Riverside Children’s Threatre shows off with fiesta in Vero Beach

VERO BEACH – Vero Beach’s youngest stars lit up the stage Saturday at Riverside Children’s Theatre Spring Fiesta. The daylong free event showcases the area’s burgeoning theatrical talent and a wide range of performances and activities designed to entertain audiences of all ages.

Now in its tenth year, the festival is made possible by an endowment from the Wahlstrom and McCabe families to help make theater arts accessible to all children in the community. Members of the Pro-Stage Ensemble, youth age 12 to 15 who study voice, dance and theater at RCT and compete as a troupe, performed various solos and collaborative numbers.

In a day packed with back-to-back performances, Grey Seal Puppets from Charlotte, North Carolina also produced a delightful rendition of the classic fairytale entitled, “Salsa Cinderella,” about a spicy red pepper and her wicked stepsisters, Garlica and Onionana.

“The event has evolved over the years,” said Linda Downey, educational director of the children’s theatre for about 15 years. “We try to highlight the talent right here in our own theatre programs and bring in youth theatre companies from across the south.”

Five members of the theatre’s own troupe floored the audience with a version of “Coffee Break” from “How to Succeed in Business Without Really Trying,” directed by Kevin Quillinan with dance support from instructor Adam Schnell and voice instruction from Deborah Quillinan, Kevin’s wife.

Their caffeine deprived faces tormented and twisted, performers Alison Leavitt, Lilla Stawara, Taylor Beckmann, Megan Taylor Callahan and Patrick Schlitt danced and sang their way into the audience’s heart.

Another number featured the ensemble performing the island-flavored song, “Kiss the Girl” from Disney’s “The Little Mermaid.”

In recognition of the troupe’s performance level at competitions, such as the one in Atlanta where they placed first this year in vocals, the international publishing house iTheatrics has chosen RCT to develop its most recent junior adaptation of “The Little Mermaid.”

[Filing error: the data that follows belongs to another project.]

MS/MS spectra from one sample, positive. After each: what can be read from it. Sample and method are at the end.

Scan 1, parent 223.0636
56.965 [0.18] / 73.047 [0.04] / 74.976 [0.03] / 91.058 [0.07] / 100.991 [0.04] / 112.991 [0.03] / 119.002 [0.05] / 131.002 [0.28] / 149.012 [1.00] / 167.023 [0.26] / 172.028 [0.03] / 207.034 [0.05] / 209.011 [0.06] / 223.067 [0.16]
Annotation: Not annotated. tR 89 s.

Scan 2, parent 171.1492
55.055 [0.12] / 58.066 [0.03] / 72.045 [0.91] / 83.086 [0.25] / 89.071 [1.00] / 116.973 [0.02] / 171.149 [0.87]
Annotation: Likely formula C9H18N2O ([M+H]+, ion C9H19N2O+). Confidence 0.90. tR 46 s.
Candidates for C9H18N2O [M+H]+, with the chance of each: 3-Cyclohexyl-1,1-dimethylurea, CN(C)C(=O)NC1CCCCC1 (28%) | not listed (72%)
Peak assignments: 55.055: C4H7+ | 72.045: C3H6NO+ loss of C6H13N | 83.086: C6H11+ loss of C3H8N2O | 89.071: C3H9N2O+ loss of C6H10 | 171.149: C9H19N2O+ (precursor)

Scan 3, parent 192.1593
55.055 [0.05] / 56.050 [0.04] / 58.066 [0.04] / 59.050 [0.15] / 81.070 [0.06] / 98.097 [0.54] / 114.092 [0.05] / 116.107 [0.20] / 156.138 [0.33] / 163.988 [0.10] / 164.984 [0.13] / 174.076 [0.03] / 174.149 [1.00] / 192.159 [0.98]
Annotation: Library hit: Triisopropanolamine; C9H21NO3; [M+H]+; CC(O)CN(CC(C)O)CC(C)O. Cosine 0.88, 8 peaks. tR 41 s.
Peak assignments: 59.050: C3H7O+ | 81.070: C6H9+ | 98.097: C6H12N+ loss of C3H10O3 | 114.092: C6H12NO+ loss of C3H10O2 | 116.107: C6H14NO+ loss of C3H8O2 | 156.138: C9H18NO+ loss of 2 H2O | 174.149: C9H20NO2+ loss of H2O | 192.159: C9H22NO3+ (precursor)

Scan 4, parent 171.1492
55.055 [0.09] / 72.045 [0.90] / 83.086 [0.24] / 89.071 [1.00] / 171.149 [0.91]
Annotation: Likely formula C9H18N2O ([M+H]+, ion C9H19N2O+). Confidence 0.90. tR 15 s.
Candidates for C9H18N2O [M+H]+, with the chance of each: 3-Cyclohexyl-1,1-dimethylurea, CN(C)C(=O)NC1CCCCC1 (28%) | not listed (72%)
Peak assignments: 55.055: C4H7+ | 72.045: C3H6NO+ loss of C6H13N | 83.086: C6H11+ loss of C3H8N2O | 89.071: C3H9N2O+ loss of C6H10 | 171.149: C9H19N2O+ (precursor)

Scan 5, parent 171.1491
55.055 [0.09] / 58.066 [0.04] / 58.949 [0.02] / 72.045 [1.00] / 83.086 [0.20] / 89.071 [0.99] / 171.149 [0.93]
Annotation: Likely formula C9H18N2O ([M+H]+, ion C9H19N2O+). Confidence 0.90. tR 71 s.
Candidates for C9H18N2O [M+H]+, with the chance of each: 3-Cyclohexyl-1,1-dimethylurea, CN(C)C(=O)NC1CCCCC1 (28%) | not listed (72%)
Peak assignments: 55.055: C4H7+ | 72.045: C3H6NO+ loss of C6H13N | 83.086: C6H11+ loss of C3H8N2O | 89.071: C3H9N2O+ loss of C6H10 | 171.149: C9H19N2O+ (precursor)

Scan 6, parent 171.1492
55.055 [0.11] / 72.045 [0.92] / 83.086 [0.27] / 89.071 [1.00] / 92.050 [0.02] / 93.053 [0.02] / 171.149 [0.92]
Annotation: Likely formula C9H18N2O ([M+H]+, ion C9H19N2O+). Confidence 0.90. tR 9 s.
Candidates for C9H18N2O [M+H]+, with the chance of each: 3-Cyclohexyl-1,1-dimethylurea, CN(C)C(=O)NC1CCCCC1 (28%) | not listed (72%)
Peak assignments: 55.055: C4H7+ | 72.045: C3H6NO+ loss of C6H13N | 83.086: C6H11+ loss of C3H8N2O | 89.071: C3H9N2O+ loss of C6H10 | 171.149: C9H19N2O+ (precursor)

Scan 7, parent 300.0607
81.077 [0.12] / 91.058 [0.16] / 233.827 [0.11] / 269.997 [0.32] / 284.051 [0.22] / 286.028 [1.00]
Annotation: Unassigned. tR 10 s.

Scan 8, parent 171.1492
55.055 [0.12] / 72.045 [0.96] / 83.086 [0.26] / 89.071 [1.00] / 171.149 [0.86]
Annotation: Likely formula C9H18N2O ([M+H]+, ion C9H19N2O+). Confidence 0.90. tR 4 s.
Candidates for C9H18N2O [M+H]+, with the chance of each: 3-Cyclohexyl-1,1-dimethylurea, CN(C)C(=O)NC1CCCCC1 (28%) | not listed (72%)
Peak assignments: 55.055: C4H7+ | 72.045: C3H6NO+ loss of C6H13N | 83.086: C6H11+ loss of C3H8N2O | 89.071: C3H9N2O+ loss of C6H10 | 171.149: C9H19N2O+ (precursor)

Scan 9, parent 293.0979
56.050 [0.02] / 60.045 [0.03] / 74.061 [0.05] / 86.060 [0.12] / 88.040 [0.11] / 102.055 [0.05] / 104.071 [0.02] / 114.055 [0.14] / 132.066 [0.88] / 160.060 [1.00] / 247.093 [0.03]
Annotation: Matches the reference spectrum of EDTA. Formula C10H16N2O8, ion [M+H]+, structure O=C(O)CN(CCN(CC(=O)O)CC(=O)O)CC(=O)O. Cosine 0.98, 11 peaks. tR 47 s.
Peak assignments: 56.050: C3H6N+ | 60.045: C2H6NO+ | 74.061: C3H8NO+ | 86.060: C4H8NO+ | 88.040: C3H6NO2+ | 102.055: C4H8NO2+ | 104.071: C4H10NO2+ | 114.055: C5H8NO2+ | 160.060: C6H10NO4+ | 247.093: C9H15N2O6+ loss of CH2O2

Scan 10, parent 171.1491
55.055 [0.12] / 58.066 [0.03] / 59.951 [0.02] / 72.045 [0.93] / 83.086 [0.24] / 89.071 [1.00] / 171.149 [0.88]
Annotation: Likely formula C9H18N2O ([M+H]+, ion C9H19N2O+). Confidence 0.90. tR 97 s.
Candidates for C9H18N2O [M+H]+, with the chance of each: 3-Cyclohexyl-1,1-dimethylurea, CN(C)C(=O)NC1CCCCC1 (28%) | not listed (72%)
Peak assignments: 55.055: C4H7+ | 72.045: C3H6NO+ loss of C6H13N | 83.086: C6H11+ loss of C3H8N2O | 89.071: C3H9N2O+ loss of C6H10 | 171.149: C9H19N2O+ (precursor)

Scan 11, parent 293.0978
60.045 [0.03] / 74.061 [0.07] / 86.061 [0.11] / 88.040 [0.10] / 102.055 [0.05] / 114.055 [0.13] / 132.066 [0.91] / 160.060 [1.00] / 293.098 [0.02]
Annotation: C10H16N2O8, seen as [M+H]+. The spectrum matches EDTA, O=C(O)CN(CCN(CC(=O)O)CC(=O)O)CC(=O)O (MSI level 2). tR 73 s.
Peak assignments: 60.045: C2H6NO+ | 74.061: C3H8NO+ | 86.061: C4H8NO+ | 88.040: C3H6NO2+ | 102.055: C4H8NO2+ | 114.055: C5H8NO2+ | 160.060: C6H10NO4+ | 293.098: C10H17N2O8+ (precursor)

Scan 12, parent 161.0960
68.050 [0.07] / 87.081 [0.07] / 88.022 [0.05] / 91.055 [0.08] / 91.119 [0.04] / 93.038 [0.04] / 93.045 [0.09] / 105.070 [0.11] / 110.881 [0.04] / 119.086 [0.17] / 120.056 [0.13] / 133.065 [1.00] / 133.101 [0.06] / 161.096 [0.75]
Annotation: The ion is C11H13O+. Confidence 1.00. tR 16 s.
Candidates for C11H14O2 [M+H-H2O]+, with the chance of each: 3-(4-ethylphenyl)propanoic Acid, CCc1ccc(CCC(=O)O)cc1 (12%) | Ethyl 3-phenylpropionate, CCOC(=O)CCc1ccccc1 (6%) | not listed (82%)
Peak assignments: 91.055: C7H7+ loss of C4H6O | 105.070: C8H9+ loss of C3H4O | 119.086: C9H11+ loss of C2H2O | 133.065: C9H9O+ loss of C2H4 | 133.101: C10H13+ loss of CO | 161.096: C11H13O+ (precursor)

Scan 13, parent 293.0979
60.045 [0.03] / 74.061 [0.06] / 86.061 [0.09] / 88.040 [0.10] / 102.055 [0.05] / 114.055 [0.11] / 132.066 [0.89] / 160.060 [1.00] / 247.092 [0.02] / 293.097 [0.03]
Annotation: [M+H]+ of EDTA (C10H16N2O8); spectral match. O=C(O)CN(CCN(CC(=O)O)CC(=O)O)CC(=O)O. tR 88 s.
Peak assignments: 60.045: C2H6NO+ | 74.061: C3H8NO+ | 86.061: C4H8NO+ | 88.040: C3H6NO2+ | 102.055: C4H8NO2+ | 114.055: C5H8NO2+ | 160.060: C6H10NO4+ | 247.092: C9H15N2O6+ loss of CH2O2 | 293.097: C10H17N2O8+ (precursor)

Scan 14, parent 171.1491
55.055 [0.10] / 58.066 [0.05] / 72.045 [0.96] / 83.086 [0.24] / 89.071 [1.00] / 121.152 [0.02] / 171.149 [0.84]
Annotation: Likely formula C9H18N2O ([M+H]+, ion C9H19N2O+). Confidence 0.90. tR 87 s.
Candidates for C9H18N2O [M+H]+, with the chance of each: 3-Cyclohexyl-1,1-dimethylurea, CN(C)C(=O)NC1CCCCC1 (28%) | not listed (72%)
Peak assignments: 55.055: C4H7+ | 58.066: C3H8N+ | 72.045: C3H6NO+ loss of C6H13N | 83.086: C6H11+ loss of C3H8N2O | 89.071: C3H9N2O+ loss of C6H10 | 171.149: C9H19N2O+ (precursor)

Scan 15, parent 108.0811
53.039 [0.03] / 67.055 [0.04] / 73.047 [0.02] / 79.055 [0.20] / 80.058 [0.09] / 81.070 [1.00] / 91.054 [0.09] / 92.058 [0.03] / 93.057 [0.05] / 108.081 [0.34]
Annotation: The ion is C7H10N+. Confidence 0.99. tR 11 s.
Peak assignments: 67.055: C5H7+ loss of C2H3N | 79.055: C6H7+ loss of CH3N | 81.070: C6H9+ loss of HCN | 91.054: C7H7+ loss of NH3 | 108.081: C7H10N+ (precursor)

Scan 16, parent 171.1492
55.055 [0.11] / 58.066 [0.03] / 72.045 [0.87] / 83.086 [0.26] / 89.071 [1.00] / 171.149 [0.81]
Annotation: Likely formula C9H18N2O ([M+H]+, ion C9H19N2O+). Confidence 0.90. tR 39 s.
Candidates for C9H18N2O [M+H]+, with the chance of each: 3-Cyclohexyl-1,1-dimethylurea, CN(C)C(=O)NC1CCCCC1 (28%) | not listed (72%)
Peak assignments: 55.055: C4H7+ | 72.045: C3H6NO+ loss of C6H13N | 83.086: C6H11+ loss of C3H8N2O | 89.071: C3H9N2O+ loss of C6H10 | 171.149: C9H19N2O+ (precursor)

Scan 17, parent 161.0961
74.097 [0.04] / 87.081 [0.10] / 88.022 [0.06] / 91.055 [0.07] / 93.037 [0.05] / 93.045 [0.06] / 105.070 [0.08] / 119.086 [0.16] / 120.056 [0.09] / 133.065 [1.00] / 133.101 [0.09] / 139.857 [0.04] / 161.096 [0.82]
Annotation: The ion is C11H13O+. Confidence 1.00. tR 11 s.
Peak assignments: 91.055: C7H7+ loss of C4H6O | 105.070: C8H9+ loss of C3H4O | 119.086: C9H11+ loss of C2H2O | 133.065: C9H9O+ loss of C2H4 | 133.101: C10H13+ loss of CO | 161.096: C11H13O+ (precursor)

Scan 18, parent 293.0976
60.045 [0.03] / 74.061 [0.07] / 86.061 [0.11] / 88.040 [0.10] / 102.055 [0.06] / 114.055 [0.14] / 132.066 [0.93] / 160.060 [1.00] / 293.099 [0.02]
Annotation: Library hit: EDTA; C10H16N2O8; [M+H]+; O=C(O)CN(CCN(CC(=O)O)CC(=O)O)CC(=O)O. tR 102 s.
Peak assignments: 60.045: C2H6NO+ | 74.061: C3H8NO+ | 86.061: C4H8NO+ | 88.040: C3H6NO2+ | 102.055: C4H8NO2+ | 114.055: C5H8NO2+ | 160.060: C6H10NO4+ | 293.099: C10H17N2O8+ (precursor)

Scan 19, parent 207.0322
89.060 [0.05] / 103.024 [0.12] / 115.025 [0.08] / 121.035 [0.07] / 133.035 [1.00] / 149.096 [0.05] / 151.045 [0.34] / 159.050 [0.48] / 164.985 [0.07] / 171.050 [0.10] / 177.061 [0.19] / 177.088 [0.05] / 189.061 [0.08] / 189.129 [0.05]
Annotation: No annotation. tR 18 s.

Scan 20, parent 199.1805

“The company will workshop the play and figure out the glitches using our kids,” explains Downey, who emphasizes the relationship with i-Theatrics, which is the youth education arm of Music Theatre International and is closely aligned with Disney, has been cultivated over time by the consistent level of talent demonstrated by students at RCT.

“It’s just a great opportunity” Downey exclaims.

Next year, the children’s theatre will produce Quillinan’s own modern adaptation of timeless children’s story, called “Rapunzel and Me: The Muzical.”

Upcoming artist in residence at Riverside Theatre, Ken Clifton, composed the music for Quillinan’s production.

“That is one of the advantages of being affiliated with a professional theater,” said Downey. “This year, we’re raising the bar even higher in our dance and theater instruction,” she adds.

Some of the talent that has emerged from RCT: Kelsey Rey, nee Kelsey Laverack, who owned the stage on the new NBC show, “The Voice.”

Another RCT talent who began his career at the tender age of four or five is Kenneth Ferrone. “Now, he’s a producer on Broadway,” said Downey. Other talented alumni include Max “Kick” Emerson, an actor in New York and,” adds Downey, “I believe Marissa Burge is acting in the Chicago area.”

“It’s a good outlet,” said Schlitt, 14, who was introduced to theatre in preschool. “The theatre allows us to express ourselves. No one judges you here.”

Sponsored in part by Legler Orthodontics and Seaside Smiles, Children were also treated to a bounce house, face painting, and hands-on activities.

Other performances staged in both the Anne Morton Theatre and the Richardson Room, the recently added black box theatre, included Mr. Bones Pirate Magic Show, “Back Stage at the Big Top,” and “Rapunzel.”

Like many of the members of the Pro-Stage Ensemble, Leavitt, 13, who performed the solo “Part of Your World” from “The Little Mermaid,” plans to be a camp counselor at RCT this summer. “When people clap for you, it makes you feel good,” she said.

For more information about summer programs at RCT, call (772) 234-8052.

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